He pitched the idea and came out the other end with a hit film nominated for multiple awards including an Academy Award for best animated film. His art style combined with the Disney art style created a unique design and aesthetic for the film. 

Sanders went on to create more original stories such as another famous animated film How to Train Your Dragon. His style can be seen through each of his films as he shifted the course of animation forever. 

Rounded lines define the Lilo & Stitch style. Each feature is rounded such as the face, eyes, nose, limbs, and curves of the body. Even the non-human characters from the film show these same characteristics. 

Practice a new style with a unique Disney flare by drawing different characters from the movie such as:

  • Jumba
  • Pleakley
  • Nani
  • Cobra Bubbles

Cute Art Styles FAQs

How Many Different Art Styles Are There?

There is no definite number of art styles. Some people say as few as ten while others claim the number of styles is as limitless as your imagination. 

What Are The Best Tools For Art?

By today’s standard, the best tool depends on your medium. For a diverse medium that can help with multiple styles like drawing, painting, and sketching, investing in a drawing tablet isn’t a bad idea. However, regular paper and pencil work just as well. Start with cheap art supplies and work your way up.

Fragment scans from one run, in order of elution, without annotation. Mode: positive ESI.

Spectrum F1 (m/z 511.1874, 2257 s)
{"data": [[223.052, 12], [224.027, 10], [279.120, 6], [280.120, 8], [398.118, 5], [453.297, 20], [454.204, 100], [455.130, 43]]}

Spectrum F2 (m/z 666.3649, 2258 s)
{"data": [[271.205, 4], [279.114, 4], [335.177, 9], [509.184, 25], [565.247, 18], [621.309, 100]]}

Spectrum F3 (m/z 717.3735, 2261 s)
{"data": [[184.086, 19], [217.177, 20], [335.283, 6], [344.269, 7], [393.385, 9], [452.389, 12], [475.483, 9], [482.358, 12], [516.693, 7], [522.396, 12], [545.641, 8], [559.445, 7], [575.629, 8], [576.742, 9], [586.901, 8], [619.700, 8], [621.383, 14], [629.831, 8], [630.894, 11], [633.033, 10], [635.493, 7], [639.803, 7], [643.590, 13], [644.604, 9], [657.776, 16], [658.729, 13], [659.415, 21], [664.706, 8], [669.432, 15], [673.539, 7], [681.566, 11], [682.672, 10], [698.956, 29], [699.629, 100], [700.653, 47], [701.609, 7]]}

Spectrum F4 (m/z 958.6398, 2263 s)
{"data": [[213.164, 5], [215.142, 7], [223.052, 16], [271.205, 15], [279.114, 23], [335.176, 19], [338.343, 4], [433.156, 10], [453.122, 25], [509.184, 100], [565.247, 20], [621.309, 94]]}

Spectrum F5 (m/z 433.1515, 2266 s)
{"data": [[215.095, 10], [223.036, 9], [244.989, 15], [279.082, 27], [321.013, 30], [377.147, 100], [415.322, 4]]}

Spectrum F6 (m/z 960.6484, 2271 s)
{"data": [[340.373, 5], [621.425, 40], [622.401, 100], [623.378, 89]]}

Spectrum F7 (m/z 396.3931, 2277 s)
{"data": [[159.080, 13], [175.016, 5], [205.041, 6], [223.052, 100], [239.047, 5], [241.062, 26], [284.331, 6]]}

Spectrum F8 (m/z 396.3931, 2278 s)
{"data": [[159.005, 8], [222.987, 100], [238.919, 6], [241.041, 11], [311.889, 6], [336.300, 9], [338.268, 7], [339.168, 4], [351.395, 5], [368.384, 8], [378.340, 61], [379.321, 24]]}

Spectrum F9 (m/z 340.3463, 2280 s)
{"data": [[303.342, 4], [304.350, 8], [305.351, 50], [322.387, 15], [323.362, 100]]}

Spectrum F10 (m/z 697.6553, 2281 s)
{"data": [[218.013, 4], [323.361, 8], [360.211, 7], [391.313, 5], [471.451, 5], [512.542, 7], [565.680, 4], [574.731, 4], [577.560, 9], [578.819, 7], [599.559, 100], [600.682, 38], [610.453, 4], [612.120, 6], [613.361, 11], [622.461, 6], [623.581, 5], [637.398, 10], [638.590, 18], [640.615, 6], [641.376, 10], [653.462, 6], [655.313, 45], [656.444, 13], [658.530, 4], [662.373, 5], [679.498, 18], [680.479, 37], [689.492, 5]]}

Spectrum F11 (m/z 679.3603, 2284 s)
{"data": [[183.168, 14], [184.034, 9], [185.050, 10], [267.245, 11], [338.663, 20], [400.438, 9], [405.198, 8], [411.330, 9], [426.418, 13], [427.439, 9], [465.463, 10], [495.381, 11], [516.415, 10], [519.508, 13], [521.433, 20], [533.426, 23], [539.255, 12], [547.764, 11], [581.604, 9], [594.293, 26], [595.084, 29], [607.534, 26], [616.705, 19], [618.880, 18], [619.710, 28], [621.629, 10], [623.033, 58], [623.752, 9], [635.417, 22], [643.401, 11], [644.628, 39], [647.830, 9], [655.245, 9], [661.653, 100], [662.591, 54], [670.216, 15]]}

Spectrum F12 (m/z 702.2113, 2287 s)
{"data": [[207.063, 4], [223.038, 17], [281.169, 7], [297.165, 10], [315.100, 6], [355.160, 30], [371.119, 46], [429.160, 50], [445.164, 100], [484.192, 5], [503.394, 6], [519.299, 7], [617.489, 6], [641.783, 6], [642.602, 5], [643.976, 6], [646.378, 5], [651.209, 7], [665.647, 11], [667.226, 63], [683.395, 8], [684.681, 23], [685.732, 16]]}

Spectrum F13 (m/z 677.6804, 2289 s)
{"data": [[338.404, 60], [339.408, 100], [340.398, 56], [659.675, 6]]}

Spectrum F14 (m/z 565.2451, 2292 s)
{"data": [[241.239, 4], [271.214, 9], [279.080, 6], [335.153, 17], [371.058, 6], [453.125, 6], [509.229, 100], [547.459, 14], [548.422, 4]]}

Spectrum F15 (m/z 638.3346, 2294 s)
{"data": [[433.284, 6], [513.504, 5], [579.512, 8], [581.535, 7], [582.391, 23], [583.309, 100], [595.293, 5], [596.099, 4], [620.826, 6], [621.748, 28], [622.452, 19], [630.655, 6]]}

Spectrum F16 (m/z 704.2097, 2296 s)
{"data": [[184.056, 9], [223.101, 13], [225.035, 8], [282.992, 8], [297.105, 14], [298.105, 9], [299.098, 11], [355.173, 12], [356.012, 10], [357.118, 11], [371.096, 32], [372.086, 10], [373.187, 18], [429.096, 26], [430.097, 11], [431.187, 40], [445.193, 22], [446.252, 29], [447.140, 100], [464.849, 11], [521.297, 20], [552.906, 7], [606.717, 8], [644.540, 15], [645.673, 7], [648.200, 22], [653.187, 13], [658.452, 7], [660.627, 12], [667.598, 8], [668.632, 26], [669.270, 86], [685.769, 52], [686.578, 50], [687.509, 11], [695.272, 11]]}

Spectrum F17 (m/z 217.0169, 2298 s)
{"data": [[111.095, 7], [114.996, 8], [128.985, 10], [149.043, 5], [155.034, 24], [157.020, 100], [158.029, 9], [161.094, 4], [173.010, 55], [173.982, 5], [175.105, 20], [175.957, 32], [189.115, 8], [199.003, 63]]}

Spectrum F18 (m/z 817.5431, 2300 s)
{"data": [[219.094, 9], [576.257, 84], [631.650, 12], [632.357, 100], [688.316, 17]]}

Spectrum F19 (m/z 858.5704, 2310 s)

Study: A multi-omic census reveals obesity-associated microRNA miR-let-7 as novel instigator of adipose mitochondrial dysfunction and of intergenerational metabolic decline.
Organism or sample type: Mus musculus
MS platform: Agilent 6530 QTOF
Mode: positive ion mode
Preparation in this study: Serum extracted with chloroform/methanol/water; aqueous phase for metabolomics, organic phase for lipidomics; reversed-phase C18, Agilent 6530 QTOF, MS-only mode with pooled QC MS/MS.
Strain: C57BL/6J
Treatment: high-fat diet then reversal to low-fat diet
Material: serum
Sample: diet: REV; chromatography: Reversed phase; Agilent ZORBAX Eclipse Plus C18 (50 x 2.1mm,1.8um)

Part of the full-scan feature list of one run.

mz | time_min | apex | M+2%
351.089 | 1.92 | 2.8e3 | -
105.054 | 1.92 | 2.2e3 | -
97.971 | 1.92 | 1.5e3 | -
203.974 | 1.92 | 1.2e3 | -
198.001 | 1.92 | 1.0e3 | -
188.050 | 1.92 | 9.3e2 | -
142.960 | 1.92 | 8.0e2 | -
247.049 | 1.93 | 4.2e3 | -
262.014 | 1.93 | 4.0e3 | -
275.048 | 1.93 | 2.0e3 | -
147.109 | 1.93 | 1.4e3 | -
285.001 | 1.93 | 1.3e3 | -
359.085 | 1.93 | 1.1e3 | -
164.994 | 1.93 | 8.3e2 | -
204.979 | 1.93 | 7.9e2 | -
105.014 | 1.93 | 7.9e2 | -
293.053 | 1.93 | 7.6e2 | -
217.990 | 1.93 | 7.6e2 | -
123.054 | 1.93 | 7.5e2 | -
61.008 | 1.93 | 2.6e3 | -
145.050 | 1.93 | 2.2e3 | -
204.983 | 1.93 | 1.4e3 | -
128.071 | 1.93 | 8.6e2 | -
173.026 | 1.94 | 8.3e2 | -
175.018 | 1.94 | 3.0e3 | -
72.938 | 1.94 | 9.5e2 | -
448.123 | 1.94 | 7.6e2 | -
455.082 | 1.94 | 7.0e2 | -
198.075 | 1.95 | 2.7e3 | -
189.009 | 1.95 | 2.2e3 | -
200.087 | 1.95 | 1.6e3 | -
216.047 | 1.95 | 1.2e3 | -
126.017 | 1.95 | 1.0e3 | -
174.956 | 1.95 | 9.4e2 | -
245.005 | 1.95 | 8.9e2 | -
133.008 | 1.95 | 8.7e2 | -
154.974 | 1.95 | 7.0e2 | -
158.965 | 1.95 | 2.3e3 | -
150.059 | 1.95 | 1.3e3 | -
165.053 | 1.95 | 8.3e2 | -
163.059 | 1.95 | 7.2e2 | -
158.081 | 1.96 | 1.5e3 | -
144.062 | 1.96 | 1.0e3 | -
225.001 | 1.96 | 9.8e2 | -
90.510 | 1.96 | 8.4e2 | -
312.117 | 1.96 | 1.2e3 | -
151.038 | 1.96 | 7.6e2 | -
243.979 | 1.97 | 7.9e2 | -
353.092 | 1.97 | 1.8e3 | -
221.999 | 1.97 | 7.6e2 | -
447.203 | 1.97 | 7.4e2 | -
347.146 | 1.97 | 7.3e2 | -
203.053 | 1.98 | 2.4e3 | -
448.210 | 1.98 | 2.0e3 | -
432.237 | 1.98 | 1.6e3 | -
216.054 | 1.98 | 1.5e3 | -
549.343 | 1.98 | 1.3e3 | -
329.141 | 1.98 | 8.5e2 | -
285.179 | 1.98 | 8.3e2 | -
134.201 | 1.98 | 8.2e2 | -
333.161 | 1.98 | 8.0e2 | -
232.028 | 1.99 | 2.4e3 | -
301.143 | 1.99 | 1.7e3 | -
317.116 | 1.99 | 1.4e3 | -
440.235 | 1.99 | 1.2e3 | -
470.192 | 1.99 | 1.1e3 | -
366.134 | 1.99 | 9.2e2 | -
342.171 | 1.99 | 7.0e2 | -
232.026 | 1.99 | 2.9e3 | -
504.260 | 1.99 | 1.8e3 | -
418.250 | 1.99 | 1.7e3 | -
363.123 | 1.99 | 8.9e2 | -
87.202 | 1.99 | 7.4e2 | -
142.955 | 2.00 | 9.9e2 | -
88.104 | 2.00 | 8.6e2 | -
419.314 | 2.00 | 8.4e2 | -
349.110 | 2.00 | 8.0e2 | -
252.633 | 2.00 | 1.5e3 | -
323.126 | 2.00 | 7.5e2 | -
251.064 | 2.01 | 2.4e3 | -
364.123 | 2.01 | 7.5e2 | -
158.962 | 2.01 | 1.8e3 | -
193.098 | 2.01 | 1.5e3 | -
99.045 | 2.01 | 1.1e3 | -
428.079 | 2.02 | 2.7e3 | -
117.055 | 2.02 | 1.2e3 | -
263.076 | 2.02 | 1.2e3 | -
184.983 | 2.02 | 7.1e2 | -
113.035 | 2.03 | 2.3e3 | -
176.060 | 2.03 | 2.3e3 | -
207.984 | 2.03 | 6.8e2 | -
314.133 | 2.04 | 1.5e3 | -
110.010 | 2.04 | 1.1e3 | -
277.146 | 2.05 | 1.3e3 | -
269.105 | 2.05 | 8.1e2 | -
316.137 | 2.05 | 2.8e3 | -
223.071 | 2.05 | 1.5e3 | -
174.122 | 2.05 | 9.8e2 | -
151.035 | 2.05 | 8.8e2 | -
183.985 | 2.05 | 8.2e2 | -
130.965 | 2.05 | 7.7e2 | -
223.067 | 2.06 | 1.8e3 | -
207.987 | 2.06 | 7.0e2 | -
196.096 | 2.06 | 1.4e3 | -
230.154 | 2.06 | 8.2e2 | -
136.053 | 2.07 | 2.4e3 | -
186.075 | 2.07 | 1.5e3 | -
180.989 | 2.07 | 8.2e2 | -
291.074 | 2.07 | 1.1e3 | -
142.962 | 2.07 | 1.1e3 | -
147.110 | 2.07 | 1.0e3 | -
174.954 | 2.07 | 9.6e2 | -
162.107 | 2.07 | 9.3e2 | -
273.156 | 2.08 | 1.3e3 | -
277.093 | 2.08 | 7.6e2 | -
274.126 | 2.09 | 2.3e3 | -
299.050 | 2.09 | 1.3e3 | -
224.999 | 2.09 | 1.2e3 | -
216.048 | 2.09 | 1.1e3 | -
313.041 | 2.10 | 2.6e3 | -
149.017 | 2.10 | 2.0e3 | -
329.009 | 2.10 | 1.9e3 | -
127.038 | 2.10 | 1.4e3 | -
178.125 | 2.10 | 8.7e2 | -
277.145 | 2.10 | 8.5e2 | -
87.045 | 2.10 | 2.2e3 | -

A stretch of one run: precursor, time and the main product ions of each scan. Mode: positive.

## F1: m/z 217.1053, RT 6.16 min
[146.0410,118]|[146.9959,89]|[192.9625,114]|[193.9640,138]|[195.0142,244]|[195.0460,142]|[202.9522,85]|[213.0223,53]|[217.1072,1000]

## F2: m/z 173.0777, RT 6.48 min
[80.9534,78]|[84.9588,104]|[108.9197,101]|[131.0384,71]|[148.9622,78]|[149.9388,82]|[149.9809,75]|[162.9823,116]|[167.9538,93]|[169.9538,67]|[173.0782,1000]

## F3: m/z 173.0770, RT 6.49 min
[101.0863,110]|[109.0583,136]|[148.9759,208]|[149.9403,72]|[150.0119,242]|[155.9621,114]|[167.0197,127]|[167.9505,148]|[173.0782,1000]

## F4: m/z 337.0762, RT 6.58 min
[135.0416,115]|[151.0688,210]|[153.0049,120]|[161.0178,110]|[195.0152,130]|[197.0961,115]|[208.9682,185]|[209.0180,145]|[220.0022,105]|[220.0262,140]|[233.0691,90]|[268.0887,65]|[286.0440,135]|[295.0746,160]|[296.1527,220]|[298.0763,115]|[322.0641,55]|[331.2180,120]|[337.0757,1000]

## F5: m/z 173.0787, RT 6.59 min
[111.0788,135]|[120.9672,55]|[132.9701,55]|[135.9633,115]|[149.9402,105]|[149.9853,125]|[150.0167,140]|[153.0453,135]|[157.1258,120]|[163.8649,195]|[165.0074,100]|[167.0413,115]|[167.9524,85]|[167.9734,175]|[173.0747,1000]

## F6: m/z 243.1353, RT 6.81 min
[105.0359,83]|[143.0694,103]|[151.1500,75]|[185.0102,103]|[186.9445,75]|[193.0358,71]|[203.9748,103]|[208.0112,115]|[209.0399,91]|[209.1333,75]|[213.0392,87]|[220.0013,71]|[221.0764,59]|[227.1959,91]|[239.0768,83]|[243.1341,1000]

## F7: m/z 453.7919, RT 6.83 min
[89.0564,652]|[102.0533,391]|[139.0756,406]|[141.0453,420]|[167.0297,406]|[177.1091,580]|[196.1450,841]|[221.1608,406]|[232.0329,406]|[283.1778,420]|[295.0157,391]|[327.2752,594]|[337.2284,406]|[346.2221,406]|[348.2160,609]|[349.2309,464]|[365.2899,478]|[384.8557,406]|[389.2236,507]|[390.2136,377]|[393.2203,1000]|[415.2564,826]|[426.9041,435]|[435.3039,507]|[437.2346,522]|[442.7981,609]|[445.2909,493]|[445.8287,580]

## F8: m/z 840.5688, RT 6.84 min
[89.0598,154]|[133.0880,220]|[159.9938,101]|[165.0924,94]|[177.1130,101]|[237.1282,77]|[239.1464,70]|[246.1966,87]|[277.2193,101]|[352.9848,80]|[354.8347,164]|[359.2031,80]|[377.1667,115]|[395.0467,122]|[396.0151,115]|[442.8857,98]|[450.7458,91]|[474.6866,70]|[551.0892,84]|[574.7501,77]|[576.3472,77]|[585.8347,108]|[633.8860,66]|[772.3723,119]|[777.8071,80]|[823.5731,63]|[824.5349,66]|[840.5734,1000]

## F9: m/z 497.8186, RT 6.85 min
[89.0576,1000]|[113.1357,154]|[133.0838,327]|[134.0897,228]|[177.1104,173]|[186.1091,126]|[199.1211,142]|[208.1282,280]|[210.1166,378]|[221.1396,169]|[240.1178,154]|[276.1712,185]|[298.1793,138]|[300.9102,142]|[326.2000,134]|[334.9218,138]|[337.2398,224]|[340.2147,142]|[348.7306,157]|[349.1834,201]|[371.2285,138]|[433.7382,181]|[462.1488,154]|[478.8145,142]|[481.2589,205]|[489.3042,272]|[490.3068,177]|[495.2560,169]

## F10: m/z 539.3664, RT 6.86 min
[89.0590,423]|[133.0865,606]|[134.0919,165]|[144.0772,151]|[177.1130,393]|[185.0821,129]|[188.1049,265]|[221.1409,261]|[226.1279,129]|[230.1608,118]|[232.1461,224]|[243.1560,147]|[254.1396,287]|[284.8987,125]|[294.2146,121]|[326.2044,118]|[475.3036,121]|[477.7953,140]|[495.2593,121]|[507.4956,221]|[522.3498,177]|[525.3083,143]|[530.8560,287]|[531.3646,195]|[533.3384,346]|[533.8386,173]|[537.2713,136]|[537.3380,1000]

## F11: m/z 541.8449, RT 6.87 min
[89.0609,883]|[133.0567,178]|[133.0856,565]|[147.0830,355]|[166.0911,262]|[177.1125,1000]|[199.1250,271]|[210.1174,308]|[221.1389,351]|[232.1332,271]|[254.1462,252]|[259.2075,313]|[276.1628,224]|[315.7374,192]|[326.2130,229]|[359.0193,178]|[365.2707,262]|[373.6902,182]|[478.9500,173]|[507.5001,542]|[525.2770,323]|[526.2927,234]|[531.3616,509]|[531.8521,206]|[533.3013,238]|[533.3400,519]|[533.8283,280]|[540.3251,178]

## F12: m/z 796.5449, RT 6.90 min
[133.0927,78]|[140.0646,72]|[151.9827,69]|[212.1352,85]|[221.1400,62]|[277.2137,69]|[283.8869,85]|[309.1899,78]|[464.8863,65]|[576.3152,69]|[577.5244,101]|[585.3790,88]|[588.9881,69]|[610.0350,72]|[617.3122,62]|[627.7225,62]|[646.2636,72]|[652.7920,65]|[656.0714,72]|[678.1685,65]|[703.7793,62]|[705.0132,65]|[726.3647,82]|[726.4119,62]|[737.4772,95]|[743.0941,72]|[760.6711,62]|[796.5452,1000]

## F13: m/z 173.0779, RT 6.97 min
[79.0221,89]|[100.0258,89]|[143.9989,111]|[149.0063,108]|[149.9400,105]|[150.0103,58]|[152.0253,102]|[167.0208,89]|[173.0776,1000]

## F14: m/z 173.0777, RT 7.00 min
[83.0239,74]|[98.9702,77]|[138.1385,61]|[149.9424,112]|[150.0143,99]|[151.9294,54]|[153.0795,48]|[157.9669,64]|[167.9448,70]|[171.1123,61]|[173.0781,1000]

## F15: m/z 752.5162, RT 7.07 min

What Is The Most Loved Art Style?

The most loved art style is a relatively new one known as pop art. It is a style of modern art based on everyday things seen in media but with a unique twist. It adds bold colors and life to seemingly normal subjects. It does this with objects, people, and animals. Celebrities are a common focus for pop art especially. 

What Is The Hardest Style To Draw?

Impressionism is widely renowned as the most difficult art style. While realism is sometimes argued to be the more difficult of the two, impressionism has many nuances and an overall essence that is only easy to capture with detailed practice. A lot of studying goes into perfecting impressionism. 

What Is The Simplest Art Style?

The most simplistic art styles are certain styles of abstract art and minimalism. Simplistic does not mean easy, however. Both styles take practice to get correct. Different criteria go into creating good artwork in both styles. 


These nine styles are a great place to start for any artist ready to dip their toes into a new world of artistic possibilities. They are cute, simple, and unique. Each pushes and challenges a person artistically in its own way. However, these are just nine of the endless expanse of art styles available to draw inspiration from. 

Drawing inspiration from new places is essential for any artist. It does not matter the skill level, the preferred style, the medium used, etc. Remaining stagnant is the last thing an artist should ever do. To be an artist is to constantly push the limits of your imagination and what art can be. 

As an artist, you have to continue to push yourself out of your comfort zone. That means not just trying out this limited selection of art styles, but also looking beyond. With the internet at your fingertips, there is nothing stopping you from diving deeper. 

It may be scary to play around with new styles, but it will help you grow as not only an artist but a person as well. Learning to overcome your fears and jump over challenging hurdles will change your art and your life for the better.